by Domenico Guarino
More smart working, but also more victims. In the very delicate field of accidents at work (up Light! we had followed in particular the case of Luana d’Orazio), in Italy the pandemic gives us an apparent contradiction: on the one hand, in fact, in 2020 there were fewer complaints (572,018, or 72,684 less than the previous year, when instead they were 644,702, with a decrease of 11%) on the other cases with fatal outcome have increased (+ 34.5% in 2020 compared to 2019). It must be said, however, that in the first part of 2021 an opposite trend was observed. In fact, between January and August 349,449 reports of accidents were filed (or about 27 thousand more than in the same period of the previous year, with an increase of + 8.5%), while those for fatal accidents decreased (772 in the first 8 months of 2021, with a decrease of 6.2% compared to the same period in 2020). In any case, these data confirm one thing: dying from work, in our country, is still a very, too frequent event. And unfortunately not only in our country.
In 2018, the France was the European Union country with the highest accident rate, having registered approximately 3,400 cases for every 100,000 employed. Portugal and Spain followed, also over the threshold of 3 thousand accidents. The states that instead reported the lowest figures were Bulgaria and Romania, respectively with 78 and 92 cases per 100 thousand workers. Of course, in evaluating these figures, it must be considered the high probability of underestimation with respect to this phenomenon, and the lack of harmonization between the various EU countries on the collection of data regarding accidents at work. But the numbers are still significant. Just as it is significant that some states (Denmark, Ireland, the Netherlands and Sweden) do not even have a specific insurance system, while others (Greece, France, Ireland, the Netherlands, Portugal) do not include in their monitoring i self-employed. Finally, other nations still do not take into consideration all sectors of activity.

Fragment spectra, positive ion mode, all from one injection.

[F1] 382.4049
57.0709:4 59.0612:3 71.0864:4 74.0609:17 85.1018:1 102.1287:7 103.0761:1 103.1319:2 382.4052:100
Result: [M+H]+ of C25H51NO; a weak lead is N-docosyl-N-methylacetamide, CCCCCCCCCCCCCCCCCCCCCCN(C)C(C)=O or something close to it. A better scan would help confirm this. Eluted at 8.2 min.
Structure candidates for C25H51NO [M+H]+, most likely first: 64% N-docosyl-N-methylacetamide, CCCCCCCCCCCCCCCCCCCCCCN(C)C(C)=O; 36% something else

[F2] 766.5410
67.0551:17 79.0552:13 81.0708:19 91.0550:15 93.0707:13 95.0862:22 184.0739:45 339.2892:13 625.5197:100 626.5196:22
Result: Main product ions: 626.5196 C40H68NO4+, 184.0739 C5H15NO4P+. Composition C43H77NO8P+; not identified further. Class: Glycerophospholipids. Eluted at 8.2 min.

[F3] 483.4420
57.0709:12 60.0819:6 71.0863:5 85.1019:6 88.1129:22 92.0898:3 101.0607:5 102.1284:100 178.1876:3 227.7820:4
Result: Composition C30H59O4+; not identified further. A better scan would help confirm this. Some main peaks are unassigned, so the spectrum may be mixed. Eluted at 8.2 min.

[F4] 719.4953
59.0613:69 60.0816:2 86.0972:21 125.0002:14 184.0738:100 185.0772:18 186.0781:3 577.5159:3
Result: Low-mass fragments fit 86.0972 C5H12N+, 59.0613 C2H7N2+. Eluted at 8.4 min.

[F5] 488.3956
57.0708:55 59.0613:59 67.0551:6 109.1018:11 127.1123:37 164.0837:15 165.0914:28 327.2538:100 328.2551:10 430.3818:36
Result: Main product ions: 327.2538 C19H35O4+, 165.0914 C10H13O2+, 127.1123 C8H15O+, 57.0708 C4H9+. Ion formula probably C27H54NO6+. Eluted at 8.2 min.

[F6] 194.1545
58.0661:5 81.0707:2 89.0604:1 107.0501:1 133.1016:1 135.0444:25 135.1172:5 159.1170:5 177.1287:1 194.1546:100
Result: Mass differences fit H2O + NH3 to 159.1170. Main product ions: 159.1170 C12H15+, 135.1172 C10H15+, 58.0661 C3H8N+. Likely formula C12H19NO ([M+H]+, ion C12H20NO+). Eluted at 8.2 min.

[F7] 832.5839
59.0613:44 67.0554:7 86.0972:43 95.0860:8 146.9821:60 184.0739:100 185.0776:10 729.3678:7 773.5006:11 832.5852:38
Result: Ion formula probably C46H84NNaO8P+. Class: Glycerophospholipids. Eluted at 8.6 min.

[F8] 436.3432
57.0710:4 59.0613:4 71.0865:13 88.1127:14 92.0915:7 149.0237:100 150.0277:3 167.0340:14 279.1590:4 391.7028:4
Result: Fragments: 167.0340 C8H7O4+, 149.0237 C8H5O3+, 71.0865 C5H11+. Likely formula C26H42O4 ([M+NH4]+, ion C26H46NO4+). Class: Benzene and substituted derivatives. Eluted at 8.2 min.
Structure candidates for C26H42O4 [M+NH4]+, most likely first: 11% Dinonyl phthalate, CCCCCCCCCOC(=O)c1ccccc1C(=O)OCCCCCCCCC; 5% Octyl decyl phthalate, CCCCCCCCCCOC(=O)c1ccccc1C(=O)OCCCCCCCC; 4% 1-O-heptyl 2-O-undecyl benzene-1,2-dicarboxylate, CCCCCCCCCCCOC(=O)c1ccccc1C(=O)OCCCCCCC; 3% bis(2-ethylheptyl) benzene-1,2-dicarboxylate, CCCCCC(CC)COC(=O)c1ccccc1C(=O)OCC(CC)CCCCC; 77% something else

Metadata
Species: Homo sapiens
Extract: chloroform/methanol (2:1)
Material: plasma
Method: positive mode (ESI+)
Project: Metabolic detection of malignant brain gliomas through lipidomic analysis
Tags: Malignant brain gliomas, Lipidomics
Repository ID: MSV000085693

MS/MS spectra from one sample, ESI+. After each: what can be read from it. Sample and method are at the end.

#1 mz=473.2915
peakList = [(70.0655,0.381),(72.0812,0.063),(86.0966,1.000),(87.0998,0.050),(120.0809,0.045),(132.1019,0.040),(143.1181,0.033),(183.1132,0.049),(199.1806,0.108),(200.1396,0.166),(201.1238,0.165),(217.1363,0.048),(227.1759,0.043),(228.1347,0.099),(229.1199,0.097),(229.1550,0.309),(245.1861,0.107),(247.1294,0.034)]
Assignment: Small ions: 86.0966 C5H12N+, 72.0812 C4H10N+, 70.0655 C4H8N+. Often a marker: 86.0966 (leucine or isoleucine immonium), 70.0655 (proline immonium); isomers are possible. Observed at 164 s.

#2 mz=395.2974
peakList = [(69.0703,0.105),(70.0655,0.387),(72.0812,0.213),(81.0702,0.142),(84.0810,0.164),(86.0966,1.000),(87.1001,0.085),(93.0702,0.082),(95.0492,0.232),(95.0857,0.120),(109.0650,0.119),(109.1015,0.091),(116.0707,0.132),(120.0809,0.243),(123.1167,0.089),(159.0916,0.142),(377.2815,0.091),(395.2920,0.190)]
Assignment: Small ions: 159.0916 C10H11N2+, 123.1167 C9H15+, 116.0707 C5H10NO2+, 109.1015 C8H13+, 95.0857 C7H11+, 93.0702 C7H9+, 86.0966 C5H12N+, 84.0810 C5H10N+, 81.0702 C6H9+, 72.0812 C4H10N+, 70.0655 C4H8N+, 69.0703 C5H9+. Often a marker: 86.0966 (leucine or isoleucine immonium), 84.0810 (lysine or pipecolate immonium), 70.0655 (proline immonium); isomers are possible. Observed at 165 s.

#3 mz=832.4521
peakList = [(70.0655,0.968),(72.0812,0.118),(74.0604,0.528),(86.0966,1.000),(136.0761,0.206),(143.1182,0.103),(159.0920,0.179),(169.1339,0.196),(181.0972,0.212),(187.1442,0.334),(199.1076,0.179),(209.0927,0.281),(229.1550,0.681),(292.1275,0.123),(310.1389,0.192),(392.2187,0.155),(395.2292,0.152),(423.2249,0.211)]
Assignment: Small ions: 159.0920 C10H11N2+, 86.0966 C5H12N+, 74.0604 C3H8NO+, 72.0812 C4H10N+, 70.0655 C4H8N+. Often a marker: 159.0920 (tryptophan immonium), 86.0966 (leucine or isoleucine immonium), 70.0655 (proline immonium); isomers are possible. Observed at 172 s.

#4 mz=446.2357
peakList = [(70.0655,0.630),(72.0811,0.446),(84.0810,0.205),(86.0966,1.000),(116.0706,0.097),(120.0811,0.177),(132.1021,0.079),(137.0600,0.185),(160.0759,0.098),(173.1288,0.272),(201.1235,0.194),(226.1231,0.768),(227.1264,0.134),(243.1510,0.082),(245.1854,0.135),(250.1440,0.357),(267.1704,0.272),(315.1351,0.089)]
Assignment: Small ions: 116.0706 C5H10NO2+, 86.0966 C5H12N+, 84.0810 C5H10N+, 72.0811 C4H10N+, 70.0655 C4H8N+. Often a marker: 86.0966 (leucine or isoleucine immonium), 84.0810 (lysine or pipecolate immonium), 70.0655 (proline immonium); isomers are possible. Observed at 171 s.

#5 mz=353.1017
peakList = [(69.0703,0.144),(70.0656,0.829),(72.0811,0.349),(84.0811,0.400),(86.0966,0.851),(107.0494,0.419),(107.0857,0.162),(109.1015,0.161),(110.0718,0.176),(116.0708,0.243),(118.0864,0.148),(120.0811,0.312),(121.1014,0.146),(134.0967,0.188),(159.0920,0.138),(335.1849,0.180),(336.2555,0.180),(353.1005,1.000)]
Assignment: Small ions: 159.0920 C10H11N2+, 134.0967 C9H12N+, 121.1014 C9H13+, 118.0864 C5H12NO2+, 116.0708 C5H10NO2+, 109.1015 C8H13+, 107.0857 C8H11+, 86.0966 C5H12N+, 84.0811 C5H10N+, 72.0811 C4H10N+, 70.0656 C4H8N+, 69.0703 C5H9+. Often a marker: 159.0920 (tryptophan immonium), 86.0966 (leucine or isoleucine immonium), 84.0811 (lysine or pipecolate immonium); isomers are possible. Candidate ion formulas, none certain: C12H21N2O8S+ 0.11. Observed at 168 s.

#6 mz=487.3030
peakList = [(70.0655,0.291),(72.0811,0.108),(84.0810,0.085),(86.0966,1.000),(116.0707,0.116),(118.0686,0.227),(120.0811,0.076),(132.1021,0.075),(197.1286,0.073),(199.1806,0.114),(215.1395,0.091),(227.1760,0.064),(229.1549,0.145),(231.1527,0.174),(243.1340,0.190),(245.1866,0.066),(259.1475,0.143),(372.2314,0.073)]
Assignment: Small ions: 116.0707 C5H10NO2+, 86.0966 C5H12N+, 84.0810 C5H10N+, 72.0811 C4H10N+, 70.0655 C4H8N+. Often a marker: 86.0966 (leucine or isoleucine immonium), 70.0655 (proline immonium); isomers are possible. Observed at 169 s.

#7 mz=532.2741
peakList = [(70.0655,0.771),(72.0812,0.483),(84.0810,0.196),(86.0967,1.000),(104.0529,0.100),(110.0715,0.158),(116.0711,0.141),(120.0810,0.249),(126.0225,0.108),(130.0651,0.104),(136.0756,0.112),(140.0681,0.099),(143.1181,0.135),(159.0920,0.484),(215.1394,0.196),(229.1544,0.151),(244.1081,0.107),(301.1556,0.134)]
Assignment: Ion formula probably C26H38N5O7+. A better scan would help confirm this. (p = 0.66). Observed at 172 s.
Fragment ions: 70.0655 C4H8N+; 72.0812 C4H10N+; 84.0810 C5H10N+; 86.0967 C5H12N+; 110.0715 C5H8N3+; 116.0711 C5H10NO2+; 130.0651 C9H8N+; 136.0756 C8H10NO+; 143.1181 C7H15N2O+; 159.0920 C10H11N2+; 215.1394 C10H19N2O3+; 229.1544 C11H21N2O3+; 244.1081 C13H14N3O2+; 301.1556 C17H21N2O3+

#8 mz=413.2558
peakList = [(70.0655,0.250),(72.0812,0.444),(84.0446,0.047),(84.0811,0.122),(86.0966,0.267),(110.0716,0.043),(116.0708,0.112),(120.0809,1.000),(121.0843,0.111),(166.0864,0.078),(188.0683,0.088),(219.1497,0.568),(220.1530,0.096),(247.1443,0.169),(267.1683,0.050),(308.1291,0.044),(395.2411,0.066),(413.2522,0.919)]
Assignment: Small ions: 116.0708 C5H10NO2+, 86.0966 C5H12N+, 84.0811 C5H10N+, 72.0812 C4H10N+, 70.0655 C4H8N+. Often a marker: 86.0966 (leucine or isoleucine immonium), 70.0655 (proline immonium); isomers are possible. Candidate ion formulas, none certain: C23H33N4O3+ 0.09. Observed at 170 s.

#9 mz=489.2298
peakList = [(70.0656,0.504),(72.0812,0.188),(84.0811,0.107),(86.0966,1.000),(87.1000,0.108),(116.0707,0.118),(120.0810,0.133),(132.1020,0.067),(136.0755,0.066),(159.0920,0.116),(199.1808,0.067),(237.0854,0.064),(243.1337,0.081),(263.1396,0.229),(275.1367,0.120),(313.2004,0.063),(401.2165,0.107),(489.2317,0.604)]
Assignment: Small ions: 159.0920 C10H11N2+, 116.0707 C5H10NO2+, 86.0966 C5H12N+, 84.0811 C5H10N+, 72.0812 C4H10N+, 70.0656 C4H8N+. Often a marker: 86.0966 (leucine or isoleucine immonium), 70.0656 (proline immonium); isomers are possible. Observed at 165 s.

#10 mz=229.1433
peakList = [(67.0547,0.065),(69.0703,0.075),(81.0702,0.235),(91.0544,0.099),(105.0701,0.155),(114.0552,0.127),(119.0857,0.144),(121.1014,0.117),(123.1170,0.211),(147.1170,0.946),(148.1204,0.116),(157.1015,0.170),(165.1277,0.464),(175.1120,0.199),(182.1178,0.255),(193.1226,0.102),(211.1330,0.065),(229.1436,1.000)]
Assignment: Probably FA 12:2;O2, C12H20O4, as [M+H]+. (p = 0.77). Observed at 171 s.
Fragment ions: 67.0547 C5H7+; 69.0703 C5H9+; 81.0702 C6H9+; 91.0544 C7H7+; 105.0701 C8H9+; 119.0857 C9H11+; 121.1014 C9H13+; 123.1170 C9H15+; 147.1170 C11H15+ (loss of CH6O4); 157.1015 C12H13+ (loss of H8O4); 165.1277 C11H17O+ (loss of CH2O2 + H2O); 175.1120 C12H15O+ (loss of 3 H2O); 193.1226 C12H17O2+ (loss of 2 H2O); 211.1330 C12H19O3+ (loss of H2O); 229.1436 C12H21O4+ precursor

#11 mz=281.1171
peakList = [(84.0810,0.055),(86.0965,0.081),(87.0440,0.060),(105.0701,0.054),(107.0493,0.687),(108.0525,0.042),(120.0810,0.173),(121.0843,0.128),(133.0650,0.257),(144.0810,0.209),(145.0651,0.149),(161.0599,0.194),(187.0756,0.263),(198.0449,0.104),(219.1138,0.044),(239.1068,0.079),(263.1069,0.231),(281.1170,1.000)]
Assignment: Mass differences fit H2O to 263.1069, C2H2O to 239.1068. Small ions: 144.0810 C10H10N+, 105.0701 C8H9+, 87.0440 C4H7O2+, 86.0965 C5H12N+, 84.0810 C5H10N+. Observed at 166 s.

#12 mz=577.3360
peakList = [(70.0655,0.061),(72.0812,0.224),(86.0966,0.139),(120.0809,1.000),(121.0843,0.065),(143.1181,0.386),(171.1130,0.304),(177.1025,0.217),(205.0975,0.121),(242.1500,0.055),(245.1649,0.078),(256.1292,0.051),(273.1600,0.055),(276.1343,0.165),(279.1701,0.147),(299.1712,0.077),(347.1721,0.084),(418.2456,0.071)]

As for the fatal accidents, in 2018 it was Austria the EU country that reported the highest number (4.31 per 100 thousand employed). Lithuania (3.89) and Bulgaria (3.81) followed, while France was in fourth place (3.7). The Netherlands recorded the lowest figures, with 0.87 deaths per 100,000 employed. Returning to the Italian data, it should be noted that Lombardy is the region where in 2020 it was presented the highest number of fatal accident reports (325), followed by Campania (174) and Lazio (147). The absolute number of cases obviously weighs both the total resident population and the quantity of economic activities (and their quality) present in the area. The discussion on the outcomes of the complaints is different: while in fact in Lombardy 56.6% of those exposed had a positive outcome (41.2% negative), in Campania the ratio was reversed, with 43.7% with a positive outcome , while 54.6% negative. At opposite ends of the ranking we find Molise, with 58.8% of complaints filed in 2020 for with negative results, and with 76.9% of positive outcomes for complaints. While Basilicata records the largest share of complaints still in the preliminary investigation (10%), followed in this respect by Calabria (8.3%).